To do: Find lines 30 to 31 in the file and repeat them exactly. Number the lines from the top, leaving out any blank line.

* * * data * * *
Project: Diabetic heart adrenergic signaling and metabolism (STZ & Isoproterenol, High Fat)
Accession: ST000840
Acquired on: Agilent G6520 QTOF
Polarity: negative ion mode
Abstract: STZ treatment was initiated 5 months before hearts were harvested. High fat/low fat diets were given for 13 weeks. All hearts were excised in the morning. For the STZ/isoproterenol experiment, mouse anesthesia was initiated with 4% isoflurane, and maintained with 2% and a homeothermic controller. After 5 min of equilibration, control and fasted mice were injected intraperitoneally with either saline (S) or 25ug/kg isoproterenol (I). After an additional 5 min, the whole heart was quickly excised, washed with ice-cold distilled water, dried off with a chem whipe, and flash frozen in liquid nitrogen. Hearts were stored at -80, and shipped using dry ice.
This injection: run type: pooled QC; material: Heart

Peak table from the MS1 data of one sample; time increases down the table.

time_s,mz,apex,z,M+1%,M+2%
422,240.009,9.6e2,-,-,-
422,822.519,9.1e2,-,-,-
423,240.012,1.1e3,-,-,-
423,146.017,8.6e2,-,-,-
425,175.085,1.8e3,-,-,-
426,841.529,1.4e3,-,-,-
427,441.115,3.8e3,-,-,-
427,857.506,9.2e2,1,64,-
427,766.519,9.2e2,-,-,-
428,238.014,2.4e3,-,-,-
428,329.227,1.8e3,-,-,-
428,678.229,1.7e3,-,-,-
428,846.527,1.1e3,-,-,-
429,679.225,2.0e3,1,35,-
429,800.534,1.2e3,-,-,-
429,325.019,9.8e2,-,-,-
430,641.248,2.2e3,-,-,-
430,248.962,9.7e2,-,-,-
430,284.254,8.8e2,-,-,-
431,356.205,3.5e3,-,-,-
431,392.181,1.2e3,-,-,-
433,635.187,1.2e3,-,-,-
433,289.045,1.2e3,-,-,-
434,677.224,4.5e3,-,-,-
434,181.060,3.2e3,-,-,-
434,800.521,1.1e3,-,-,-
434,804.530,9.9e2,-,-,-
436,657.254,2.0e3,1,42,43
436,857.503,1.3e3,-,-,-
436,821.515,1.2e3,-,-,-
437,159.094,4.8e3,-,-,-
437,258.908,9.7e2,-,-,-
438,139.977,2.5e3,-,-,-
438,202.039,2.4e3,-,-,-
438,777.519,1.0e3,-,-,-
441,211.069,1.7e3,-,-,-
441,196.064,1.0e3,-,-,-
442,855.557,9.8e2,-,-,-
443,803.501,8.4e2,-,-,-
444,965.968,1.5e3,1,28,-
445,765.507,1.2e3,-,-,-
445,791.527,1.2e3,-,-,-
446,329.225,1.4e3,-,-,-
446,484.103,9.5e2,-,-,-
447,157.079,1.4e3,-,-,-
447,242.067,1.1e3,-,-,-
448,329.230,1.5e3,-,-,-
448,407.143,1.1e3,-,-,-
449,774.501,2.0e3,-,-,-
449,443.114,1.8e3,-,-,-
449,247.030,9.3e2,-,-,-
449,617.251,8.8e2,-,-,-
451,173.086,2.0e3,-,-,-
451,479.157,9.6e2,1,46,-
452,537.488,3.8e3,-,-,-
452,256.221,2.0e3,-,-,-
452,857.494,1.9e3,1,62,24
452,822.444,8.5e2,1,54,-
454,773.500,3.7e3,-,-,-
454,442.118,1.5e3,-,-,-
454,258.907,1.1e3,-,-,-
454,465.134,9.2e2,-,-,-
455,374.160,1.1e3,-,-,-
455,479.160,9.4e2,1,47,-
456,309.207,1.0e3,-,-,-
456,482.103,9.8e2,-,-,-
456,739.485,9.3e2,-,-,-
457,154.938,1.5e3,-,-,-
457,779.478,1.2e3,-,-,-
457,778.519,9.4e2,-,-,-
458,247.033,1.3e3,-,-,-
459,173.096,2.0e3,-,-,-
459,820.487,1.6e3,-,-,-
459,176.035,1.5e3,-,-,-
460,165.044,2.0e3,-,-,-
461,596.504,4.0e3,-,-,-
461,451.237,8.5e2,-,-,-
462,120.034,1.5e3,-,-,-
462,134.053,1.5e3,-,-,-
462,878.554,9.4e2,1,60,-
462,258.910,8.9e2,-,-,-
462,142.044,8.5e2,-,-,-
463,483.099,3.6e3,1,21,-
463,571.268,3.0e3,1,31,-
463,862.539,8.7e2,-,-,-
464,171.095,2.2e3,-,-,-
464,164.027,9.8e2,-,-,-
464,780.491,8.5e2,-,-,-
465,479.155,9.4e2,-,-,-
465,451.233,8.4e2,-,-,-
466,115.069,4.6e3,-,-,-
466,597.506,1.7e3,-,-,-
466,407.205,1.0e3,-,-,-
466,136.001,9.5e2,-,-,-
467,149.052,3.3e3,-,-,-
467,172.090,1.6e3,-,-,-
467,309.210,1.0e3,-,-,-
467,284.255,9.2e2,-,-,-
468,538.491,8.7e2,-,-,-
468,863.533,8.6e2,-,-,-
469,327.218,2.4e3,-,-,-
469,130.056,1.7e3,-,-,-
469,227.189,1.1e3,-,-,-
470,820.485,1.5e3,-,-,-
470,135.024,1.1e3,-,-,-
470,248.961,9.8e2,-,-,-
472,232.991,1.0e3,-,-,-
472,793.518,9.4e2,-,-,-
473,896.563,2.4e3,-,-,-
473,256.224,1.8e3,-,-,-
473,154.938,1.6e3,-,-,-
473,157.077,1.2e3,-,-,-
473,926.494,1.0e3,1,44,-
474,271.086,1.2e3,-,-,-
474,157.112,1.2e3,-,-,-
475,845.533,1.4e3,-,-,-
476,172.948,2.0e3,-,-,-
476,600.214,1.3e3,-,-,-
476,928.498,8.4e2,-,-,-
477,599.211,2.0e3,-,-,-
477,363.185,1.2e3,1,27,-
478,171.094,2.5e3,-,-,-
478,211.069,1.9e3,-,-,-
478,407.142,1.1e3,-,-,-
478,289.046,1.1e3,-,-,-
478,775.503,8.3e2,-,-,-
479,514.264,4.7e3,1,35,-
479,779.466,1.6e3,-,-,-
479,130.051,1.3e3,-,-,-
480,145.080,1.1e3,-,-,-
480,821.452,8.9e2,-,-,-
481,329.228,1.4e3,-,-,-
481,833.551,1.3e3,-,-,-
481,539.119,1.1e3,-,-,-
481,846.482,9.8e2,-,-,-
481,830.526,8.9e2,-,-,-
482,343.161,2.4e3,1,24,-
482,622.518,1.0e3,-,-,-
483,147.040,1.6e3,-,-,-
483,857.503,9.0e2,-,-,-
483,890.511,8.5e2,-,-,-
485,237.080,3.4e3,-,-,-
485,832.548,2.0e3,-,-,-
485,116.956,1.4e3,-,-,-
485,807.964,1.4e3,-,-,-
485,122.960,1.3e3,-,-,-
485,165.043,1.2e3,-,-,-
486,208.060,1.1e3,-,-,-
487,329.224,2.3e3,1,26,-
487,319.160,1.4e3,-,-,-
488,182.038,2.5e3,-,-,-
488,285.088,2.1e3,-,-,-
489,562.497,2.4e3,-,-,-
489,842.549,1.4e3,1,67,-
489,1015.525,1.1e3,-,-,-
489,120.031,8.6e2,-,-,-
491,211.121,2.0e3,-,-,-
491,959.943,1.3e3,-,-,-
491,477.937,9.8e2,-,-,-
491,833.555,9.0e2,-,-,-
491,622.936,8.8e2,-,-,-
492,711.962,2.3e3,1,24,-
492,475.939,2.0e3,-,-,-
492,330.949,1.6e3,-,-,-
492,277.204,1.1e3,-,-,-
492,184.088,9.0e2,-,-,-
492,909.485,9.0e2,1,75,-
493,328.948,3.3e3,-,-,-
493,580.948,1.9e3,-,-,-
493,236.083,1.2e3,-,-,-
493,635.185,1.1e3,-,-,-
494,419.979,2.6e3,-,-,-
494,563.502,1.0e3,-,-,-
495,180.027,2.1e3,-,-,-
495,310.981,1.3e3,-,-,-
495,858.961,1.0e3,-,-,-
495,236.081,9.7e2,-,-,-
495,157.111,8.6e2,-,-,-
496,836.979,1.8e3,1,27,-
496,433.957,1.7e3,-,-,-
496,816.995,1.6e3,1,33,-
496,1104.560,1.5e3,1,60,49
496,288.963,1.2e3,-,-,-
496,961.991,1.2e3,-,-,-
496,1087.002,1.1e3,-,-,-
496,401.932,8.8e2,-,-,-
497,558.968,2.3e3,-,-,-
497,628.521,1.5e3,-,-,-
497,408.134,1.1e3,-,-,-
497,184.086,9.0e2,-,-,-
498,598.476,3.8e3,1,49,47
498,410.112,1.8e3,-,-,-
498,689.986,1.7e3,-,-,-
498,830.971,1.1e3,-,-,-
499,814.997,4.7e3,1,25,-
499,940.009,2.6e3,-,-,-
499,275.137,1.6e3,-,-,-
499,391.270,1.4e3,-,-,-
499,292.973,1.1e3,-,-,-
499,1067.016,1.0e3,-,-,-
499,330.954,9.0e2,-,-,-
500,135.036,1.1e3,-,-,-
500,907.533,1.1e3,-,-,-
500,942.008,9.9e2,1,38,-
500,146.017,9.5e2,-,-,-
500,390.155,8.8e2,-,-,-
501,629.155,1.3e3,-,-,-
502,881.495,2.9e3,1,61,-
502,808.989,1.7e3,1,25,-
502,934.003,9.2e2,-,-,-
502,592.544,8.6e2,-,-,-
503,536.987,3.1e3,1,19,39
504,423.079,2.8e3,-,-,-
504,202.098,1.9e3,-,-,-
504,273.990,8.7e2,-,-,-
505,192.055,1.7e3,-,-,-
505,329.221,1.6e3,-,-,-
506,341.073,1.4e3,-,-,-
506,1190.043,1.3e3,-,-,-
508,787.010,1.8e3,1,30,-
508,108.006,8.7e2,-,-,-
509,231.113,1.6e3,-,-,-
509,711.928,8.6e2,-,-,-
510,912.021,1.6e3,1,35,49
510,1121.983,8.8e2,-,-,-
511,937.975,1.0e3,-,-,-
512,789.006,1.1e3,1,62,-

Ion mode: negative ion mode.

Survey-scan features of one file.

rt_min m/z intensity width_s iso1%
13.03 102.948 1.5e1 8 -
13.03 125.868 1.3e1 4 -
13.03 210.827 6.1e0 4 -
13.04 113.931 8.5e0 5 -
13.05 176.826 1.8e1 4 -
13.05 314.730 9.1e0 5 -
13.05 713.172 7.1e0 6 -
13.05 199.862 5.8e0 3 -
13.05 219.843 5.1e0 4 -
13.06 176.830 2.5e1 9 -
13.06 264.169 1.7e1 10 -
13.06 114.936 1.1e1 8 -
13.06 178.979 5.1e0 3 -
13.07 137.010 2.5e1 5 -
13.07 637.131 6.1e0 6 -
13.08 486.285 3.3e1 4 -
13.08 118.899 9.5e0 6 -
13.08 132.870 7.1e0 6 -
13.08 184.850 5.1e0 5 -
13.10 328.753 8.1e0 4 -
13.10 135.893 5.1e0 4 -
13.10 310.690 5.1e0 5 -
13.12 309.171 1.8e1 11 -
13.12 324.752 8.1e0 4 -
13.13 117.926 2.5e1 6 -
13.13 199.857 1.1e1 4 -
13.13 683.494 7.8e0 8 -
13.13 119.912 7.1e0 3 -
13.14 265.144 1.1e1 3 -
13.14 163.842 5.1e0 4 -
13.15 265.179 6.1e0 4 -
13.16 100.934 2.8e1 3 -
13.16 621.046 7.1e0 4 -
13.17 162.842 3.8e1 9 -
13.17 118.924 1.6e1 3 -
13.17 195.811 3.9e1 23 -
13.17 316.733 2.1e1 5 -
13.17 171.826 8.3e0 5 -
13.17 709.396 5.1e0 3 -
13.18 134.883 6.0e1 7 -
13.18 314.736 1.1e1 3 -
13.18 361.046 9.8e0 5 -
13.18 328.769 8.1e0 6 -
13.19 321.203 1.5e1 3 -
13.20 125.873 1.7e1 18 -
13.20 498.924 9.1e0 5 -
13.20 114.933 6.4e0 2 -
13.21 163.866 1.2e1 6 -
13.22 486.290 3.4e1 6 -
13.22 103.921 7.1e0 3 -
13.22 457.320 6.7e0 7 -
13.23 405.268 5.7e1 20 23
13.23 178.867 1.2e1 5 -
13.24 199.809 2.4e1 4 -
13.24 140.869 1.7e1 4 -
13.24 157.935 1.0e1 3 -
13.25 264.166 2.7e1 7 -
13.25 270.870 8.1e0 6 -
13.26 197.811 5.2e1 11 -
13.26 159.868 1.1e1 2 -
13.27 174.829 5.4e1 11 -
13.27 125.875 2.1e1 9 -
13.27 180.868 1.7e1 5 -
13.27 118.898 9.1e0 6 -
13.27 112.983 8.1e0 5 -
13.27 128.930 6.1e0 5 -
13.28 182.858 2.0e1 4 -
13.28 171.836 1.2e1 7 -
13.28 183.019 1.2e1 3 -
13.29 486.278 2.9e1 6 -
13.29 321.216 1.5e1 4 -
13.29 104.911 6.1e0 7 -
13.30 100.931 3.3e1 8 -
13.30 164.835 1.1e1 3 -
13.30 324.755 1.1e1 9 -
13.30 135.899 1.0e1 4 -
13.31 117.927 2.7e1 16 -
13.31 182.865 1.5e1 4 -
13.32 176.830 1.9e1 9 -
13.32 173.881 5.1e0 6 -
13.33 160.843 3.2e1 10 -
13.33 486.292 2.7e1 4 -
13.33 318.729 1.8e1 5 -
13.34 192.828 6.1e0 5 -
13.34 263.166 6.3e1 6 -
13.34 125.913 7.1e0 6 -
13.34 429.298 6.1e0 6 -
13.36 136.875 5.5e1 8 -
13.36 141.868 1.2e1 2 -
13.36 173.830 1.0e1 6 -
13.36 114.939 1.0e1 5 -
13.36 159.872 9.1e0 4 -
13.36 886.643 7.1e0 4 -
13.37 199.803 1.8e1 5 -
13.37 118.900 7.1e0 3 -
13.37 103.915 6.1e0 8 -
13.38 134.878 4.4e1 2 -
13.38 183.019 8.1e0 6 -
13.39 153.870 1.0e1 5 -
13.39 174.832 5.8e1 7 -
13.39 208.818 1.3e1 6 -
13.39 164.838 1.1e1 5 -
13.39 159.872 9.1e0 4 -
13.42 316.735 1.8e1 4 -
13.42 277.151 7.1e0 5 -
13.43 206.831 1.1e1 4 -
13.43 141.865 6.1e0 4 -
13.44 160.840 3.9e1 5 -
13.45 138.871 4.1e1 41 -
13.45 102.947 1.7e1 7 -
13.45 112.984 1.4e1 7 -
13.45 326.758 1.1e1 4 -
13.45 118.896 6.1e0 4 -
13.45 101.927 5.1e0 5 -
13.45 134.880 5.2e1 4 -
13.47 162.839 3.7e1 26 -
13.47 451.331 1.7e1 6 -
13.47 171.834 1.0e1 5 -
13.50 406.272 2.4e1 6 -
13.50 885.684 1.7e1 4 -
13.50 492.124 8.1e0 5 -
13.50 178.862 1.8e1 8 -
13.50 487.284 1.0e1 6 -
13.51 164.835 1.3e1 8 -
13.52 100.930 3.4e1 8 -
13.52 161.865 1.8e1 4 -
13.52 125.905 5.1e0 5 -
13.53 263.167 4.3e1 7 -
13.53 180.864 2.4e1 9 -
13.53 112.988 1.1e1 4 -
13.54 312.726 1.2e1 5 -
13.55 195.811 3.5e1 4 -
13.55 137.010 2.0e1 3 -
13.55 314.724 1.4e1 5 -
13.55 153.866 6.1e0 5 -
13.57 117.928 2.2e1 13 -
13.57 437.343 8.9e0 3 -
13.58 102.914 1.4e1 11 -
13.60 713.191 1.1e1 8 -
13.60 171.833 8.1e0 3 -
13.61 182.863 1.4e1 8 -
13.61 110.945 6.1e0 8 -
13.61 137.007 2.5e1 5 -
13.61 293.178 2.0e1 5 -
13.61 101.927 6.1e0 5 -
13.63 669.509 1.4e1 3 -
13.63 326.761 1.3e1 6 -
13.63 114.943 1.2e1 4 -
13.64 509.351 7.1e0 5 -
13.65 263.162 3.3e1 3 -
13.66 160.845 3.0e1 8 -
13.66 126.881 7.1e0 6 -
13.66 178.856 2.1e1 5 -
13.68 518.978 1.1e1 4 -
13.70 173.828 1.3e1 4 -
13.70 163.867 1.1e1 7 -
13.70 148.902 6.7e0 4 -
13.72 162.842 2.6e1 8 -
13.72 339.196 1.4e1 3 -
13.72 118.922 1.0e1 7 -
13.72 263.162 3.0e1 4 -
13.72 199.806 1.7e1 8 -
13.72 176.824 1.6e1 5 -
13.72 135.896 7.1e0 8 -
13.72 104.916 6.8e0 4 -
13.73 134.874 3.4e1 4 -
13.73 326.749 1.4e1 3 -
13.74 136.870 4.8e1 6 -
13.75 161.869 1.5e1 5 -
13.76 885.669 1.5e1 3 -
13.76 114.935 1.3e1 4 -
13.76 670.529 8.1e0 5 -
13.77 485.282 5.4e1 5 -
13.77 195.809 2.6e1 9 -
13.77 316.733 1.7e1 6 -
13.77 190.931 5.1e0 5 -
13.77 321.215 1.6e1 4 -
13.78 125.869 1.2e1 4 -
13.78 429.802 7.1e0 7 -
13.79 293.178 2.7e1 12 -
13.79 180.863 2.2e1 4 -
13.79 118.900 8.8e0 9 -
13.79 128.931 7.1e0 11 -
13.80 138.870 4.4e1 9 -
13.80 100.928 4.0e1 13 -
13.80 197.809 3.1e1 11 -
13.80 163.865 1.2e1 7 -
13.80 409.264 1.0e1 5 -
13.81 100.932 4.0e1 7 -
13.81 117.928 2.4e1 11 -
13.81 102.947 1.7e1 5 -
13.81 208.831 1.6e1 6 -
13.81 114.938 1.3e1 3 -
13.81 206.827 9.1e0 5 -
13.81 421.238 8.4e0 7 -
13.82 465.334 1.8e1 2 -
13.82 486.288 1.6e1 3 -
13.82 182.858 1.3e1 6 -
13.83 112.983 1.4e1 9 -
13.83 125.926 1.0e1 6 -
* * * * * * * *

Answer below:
433,635.187,1.2e3,-,-,-
433,289.045,1.2e3,-,-,-